Tunneling Nanotubes : Reshaping connectivity and role in the spreading of neurodegenerative diseases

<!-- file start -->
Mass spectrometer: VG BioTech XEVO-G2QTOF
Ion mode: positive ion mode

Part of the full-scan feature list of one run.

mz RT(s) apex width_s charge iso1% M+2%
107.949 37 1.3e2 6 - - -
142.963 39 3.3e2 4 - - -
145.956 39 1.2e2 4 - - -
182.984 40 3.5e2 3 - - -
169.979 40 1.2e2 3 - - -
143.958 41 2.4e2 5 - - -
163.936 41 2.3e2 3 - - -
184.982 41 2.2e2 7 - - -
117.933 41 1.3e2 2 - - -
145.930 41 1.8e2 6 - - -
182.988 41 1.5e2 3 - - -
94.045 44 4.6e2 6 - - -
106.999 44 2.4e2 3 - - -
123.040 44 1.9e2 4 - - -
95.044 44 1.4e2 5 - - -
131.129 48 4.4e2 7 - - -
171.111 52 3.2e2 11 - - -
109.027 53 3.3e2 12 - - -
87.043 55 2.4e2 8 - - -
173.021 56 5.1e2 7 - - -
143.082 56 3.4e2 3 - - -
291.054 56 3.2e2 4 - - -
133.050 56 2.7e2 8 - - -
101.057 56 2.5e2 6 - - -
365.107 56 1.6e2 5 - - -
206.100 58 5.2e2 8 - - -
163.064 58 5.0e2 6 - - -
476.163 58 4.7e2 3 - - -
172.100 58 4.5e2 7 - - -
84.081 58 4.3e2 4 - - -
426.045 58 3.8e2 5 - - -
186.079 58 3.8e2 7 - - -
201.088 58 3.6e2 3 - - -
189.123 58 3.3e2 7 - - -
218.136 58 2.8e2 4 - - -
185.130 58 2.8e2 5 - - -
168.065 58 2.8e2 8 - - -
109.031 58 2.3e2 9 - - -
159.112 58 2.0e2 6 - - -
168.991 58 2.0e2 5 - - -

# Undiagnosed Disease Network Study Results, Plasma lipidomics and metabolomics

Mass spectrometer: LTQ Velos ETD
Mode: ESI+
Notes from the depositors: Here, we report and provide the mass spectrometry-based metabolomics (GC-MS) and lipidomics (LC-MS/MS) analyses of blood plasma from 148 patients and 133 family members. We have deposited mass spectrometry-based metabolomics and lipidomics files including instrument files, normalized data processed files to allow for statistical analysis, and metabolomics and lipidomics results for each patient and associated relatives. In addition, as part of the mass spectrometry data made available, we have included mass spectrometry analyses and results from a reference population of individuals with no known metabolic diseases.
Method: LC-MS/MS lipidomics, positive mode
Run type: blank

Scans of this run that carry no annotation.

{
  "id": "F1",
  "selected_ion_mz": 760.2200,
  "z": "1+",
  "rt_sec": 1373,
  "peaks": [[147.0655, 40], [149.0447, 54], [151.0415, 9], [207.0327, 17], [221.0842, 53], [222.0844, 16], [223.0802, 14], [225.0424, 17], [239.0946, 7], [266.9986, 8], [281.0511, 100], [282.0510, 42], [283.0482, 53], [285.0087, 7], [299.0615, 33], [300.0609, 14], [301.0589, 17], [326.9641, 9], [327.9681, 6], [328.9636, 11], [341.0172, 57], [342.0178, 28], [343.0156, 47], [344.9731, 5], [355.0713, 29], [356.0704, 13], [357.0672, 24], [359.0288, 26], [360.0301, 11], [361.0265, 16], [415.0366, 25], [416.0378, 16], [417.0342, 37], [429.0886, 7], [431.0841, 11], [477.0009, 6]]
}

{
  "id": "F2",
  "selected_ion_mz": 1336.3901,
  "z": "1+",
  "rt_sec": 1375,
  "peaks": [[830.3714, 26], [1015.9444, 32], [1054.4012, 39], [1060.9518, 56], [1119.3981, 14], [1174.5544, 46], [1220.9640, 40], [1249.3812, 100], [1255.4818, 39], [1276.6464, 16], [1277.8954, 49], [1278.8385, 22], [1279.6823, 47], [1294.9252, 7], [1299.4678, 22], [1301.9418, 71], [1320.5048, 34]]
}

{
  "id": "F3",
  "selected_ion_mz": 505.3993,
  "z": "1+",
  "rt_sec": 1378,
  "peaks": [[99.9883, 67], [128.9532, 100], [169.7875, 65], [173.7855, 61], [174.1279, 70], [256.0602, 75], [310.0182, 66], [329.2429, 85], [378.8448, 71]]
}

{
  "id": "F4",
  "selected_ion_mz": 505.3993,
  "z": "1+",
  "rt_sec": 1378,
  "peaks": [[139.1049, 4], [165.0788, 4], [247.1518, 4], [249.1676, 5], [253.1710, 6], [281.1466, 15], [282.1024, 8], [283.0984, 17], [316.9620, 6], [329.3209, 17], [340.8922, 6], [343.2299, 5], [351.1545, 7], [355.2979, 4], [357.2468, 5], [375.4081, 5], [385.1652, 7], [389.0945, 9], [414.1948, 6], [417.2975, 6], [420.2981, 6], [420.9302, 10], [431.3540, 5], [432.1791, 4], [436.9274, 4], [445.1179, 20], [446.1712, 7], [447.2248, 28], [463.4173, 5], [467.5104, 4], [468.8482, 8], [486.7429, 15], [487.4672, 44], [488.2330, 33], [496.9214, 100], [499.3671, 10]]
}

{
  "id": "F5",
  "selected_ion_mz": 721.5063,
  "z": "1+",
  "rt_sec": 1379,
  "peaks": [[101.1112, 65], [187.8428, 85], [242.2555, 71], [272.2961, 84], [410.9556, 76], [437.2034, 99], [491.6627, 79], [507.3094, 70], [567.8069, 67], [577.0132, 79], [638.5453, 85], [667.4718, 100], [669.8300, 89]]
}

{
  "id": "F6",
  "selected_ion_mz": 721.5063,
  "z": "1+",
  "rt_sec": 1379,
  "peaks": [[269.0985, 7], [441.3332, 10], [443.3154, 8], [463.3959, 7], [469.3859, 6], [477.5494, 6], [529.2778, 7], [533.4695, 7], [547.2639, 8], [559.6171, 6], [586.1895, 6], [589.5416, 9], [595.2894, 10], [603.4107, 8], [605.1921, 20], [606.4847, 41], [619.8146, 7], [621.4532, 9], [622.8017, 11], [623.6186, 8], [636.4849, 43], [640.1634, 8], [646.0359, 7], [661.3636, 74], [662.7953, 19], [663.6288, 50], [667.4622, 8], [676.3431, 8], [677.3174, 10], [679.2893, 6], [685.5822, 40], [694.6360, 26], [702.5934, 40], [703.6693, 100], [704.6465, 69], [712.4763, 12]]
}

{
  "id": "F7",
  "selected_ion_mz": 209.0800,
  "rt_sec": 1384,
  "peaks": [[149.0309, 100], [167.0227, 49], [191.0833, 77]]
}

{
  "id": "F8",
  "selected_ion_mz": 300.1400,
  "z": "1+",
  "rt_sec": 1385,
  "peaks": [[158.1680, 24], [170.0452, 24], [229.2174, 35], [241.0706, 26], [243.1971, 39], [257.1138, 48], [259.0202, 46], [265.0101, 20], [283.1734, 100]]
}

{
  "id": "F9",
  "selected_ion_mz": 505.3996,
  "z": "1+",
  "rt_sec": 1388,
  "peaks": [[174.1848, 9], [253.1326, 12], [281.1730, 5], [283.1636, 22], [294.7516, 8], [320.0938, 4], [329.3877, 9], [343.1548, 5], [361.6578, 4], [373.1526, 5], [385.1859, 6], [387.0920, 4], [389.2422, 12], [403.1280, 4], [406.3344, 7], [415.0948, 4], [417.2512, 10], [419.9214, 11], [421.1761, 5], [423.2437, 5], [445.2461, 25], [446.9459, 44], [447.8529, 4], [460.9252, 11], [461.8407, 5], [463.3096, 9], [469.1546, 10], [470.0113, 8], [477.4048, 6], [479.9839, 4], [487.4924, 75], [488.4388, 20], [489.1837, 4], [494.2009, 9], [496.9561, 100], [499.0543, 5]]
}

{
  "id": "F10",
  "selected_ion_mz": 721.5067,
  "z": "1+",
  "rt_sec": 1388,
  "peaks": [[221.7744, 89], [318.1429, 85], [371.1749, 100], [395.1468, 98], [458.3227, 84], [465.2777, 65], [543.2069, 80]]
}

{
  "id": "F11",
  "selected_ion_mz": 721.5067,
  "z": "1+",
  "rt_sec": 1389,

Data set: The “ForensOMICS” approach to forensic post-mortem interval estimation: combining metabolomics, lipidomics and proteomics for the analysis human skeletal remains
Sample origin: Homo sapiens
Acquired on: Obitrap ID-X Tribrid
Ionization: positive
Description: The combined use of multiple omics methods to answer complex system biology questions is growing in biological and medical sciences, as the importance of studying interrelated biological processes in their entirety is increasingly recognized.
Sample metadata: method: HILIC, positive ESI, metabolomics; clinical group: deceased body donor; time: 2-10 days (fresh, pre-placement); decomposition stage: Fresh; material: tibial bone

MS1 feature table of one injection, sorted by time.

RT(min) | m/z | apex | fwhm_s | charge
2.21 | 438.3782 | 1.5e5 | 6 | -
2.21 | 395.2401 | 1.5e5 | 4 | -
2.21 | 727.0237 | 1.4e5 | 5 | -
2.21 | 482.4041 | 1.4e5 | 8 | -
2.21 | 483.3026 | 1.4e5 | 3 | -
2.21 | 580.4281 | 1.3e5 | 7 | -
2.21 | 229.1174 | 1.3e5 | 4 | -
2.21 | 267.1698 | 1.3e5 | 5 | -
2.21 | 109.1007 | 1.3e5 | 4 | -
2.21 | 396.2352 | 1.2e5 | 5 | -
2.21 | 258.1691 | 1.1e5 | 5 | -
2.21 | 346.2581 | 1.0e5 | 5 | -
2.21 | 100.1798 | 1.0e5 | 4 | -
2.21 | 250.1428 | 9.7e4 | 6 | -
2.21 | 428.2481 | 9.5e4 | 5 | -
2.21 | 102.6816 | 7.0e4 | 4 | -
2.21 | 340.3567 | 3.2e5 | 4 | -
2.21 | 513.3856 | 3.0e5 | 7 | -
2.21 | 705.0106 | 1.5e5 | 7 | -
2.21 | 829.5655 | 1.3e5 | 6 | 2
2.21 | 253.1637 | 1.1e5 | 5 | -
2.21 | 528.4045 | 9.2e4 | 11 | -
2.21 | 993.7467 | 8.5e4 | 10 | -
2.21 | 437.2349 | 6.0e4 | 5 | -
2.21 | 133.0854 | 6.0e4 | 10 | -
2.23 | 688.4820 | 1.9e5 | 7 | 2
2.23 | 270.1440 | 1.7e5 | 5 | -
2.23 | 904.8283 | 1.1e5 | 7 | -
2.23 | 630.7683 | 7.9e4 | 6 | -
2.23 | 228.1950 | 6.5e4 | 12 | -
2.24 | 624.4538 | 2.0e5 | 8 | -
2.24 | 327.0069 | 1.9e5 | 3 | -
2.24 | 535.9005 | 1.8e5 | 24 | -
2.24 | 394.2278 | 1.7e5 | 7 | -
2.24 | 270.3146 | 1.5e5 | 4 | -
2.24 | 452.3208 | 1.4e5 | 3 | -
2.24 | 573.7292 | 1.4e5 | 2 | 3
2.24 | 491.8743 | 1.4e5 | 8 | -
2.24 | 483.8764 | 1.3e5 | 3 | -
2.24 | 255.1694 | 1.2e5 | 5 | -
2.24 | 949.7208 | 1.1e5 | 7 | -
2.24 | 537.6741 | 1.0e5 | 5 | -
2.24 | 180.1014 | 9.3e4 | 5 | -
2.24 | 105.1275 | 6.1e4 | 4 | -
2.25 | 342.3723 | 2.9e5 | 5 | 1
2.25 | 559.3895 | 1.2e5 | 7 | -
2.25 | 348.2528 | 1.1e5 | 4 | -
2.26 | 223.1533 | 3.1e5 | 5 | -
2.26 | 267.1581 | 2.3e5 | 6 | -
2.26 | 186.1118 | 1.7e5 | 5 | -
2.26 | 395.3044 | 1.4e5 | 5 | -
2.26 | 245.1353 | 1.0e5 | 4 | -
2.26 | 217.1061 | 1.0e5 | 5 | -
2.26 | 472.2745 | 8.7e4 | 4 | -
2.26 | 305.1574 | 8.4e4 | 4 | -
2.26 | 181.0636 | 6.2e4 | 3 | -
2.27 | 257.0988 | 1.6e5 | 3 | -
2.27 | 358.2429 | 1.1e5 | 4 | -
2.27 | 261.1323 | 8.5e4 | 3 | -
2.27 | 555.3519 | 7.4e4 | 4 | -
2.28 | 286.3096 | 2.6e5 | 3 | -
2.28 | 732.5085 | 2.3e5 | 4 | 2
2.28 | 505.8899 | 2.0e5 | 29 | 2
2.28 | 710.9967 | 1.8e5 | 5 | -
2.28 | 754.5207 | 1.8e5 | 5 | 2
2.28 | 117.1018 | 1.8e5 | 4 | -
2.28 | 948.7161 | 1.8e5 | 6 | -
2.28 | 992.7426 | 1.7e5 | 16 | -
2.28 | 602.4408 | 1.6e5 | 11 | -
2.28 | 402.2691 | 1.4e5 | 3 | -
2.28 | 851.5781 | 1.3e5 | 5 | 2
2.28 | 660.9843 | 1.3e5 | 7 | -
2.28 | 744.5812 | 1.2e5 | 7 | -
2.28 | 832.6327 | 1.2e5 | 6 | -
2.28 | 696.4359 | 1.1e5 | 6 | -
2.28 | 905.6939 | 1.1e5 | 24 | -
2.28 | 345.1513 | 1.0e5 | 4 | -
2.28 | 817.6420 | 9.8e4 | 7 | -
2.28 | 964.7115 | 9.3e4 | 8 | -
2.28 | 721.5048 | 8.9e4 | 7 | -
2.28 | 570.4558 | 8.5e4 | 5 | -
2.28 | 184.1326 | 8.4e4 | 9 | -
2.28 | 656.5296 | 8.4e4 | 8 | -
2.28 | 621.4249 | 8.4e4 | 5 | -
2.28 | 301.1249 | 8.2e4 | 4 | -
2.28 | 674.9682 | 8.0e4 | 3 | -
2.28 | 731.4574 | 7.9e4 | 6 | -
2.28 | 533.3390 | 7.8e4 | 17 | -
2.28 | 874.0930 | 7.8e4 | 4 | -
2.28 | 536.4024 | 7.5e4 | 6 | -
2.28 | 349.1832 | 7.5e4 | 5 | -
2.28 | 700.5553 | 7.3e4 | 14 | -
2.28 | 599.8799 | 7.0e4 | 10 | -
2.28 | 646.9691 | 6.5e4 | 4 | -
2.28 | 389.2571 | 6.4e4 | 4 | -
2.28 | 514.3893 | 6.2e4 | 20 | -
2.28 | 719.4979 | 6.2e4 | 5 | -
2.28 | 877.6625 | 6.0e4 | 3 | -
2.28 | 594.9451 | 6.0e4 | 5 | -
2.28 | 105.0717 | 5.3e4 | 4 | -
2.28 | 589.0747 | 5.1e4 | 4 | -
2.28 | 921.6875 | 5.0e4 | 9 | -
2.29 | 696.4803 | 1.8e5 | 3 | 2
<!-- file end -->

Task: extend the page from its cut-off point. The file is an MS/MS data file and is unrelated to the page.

Tunneling nanotubes (TNTs) are actin-based cellular connections that allow the transport of different cellular components between cells. They were described for the first time in a cell line in culture almost 20 years ago, and now they are recognized as an important mechanism of cell-to-cell communication. Since their discovery, the structure and function of TNTs have been characterized in several cell types, including neurons and astrocytes. Under homeostatic conditions, TNTs transport different vesicular cargoes and entire organelles like mitochondria and lysosomes. However, they can be hijacked by different pathogens and amyloid proteins involved in neurodegenerative diseases, such as Parkinson´s (PD) Alzheimer’s (AD). We have previously demonstrated that both alpha-synuclein and Tau aggregates, respectively the hallmark of PD and AD, can be spread from one cell to another via TNTs. We have proposed that this is a key mechanism for the progression of the disease and for the spreading of the pathology to the whole brain. In my talk I will address the similarities and differences between TNT-mediated diffusion of these two types of aggregates, in order to identify common pathways leading to neurodegeneration. I will also touch upon our study assessing the molecular mechanism of TN formation, and finally assess the likelihood of TNT in vivo, specifically using a serial SEM connectome approach in the mouse brain. Our most recent data indicate that TNT-like connections are present in the developing brain. Our hypothesis is that TNTs precede synaptic connections and may be important for the establishment of mature neuronal networks while in the adult tissue they are induced by stressful and inflammatory stimuli.